Home Business IT Open Source After years of struggle, Mandriva is finally no more

After years of struggle, Mandriva is finally no more

After many years of struggling to stay afloat, the French GNU/Linux company Mandriva has gone into liquidation.

This means that the Mandriva GNU/Linux distribution and other products will no longer be available.

However, the distribution was forked in 2010 ago under the name Mageia and that will continue to survive. The Mageia project was used as the base for the parent company's server products. The workstation distribution is developed separately, by the community, under the name OpenMandriva.

Mandriva has gone through many ups and downs and the closest it came to closure was in 2012. At that time one of the company's main shareholders had refused to accept a recapitalisation scheme.

This crisis was overcome by deciding to base its workstation and server products on two different codebases. It also helped to keep those who split away nearly two years ago and keep them inside the tent.

In 2013, Mandriva reportedly had income of a little over half-a-million euros but that does not seem to have been enough to keep it going.

Mandriva is a distribution that was first known as Mandrake Linux when it started in the late 1990s. It utilised Red Hat Linux as its base but used the KDE desktop environment instead of GNOME; hence it was often called "Red Hat with KDE."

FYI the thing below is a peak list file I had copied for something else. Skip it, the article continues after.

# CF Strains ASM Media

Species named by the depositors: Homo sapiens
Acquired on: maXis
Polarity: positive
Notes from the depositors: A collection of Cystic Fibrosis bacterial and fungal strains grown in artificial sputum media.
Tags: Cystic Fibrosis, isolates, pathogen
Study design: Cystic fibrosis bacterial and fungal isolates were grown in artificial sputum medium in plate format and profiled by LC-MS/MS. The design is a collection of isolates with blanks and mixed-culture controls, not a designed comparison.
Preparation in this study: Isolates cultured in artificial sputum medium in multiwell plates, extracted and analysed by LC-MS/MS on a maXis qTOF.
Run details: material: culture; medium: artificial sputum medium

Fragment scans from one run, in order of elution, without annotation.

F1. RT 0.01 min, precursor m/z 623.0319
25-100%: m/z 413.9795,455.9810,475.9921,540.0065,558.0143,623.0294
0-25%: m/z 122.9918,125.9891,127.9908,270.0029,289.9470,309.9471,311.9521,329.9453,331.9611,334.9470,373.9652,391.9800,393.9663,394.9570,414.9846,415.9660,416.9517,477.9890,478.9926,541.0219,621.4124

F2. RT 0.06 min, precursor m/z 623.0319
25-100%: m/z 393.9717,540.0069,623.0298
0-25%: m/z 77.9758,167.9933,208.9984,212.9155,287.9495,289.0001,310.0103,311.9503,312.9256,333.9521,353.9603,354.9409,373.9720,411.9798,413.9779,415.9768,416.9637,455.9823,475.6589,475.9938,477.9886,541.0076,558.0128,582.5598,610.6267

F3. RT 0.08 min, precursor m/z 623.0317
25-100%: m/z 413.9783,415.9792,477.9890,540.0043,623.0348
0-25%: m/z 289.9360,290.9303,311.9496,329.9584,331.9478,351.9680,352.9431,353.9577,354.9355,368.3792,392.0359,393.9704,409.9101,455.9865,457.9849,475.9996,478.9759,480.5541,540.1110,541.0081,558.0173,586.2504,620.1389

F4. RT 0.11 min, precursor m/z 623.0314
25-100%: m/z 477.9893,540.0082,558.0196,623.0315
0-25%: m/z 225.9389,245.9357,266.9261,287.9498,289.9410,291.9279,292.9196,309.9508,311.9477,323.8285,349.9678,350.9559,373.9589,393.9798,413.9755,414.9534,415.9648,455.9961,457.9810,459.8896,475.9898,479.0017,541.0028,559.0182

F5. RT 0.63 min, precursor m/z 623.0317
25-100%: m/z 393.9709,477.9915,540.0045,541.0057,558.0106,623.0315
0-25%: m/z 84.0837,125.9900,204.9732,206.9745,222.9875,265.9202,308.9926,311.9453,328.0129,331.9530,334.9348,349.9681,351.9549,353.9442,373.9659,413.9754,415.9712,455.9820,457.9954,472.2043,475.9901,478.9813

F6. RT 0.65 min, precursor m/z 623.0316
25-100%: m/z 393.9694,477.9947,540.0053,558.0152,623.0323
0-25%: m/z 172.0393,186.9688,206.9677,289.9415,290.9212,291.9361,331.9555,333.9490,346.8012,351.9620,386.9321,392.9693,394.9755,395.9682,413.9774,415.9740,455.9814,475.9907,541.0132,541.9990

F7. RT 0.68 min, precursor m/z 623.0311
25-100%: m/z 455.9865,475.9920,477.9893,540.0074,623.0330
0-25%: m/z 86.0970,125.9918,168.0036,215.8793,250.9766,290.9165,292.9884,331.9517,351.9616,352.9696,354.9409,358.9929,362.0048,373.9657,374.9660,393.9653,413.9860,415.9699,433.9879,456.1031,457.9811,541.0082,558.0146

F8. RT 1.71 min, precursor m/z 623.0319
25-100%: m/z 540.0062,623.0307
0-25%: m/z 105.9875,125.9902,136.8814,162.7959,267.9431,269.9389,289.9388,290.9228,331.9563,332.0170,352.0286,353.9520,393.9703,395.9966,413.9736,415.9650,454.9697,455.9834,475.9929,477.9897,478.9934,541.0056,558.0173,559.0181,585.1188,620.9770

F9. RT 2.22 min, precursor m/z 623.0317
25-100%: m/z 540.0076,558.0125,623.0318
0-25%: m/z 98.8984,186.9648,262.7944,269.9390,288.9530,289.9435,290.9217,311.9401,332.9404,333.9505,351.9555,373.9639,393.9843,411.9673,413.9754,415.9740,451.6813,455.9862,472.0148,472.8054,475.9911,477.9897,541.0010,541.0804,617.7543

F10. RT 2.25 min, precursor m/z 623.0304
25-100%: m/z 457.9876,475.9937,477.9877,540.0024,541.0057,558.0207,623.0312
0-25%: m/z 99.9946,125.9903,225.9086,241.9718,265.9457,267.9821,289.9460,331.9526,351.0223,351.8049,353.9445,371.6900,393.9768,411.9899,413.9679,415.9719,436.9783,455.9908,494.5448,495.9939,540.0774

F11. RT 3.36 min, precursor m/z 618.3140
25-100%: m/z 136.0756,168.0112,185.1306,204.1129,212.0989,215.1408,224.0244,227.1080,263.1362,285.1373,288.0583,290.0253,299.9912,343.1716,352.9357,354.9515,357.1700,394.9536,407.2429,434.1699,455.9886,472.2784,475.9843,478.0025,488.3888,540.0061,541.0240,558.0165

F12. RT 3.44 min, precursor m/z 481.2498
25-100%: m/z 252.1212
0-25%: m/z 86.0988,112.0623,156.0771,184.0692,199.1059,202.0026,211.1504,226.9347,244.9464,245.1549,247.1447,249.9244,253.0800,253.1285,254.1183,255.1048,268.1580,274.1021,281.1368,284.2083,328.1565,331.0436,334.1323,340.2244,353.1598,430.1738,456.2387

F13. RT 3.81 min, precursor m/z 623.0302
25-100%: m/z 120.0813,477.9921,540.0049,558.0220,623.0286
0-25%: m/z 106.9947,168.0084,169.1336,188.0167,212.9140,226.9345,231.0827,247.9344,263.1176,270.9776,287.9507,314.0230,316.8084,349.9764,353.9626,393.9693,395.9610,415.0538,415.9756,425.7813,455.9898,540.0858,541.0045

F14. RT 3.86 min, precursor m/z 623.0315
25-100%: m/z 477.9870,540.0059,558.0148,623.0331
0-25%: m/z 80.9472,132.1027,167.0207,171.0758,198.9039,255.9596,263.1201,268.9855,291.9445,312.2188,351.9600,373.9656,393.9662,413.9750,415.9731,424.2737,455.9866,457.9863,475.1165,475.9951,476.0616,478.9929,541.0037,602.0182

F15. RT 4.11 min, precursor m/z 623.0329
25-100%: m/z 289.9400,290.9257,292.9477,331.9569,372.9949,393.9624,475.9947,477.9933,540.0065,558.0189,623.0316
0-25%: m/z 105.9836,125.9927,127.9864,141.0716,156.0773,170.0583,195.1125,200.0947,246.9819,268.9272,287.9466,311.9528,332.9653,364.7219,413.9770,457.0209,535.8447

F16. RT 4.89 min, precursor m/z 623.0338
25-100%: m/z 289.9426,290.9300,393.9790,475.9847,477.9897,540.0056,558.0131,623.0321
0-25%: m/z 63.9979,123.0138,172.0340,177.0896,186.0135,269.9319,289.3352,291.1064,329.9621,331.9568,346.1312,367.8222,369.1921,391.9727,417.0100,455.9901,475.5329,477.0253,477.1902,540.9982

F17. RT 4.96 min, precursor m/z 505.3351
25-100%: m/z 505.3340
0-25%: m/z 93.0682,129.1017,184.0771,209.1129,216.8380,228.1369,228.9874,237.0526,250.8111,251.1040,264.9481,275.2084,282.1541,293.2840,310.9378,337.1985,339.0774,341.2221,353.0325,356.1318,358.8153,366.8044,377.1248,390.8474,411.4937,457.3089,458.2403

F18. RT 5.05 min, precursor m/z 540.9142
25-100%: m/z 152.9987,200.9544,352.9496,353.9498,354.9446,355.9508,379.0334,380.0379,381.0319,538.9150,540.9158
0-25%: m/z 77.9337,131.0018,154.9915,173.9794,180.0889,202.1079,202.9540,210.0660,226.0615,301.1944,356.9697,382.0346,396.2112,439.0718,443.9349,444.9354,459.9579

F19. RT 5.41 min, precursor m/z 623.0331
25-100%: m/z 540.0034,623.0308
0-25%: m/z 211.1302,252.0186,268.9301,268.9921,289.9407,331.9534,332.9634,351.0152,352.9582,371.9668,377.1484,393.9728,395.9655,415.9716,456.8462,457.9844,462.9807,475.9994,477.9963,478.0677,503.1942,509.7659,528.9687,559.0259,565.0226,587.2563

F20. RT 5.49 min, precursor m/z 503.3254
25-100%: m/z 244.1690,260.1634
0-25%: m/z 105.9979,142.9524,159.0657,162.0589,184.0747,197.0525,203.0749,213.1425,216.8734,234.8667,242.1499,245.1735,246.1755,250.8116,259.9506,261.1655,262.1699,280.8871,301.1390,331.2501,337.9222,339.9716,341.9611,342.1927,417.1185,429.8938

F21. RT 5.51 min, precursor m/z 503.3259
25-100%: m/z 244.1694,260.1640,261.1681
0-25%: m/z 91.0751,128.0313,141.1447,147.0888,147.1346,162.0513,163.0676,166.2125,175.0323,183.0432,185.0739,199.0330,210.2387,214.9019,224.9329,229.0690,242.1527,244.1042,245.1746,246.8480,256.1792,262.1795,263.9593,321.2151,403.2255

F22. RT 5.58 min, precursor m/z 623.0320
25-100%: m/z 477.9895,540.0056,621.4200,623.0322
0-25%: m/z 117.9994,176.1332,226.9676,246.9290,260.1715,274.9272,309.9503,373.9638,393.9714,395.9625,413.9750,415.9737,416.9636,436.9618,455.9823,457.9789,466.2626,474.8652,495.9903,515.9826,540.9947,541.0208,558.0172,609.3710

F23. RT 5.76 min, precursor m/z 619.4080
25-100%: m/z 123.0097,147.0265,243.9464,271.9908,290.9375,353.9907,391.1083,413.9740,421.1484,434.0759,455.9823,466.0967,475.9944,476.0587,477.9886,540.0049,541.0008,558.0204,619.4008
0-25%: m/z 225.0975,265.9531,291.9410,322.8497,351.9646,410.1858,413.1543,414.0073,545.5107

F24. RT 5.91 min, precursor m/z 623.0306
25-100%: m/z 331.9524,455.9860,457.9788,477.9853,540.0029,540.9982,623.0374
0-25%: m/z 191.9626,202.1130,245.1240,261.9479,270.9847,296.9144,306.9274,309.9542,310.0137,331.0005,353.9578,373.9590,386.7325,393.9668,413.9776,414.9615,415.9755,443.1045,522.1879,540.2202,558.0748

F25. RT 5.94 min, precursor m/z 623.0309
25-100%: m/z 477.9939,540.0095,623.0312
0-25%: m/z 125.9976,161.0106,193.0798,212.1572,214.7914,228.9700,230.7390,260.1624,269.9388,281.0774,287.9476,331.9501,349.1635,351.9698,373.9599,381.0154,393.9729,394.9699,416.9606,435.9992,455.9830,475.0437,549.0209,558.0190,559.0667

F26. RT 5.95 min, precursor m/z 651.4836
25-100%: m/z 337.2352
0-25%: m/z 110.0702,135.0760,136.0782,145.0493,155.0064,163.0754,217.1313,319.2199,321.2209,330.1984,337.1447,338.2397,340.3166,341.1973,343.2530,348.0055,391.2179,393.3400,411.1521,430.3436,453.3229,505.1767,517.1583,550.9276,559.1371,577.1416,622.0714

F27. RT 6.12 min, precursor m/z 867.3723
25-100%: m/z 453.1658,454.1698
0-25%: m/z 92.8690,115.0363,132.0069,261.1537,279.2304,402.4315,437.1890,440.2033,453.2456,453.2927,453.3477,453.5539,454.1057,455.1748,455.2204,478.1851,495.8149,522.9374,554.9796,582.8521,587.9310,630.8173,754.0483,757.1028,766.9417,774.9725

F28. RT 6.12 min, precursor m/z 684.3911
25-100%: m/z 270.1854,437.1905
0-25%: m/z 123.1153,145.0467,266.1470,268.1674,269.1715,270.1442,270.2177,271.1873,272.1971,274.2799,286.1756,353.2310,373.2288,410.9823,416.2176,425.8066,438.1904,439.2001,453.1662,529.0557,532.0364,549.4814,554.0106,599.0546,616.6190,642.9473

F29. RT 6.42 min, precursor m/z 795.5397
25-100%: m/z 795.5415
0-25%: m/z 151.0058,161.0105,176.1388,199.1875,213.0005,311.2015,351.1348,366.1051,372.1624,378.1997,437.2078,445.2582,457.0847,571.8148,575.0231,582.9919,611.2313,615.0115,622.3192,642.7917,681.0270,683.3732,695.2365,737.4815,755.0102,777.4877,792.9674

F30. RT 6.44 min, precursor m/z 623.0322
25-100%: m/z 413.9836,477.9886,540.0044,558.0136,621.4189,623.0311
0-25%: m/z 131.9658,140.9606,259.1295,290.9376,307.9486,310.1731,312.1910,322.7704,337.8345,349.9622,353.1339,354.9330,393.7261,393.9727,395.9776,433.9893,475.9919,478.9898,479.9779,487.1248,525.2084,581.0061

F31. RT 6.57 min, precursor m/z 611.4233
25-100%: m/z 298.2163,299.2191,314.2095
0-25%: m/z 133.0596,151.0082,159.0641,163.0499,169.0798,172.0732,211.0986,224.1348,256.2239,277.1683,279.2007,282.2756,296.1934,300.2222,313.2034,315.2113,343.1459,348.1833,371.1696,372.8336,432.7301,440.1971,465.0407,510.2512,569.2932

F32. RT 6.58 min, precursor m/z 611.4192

In 2003, it filed for bankruptcy and emerged from that state the next year.

The company was forced to change its name in 2005 after it lost a case filed by Hearst Corporation which had the rights to the Mandrake name. It then became Mandriva; this coincided with its acquisition of Conectiva, another Linux company based in Brazil.

In 2008, the company was badly affected by the global financial crisis and had to jettison all its external contributors.

In June 2010, Mandriva, which was in financial strife and had put itself up for sale, received a fresh lease of life when new investors came to its rescue.

In September 2010, a fork of Mandriva, Mageia, was created. A number of Mandriva developers moved to the new distribution. 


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Sam Varghese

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A professional journalist with decades of experience, Sam for nine years used DOS and then Windows, which led him to start experimenting with GNU/Linux in 1998. Since then he has written widely about the use of both free and open source software, and the people behind the code. His personal blog is titled Irregular Expression.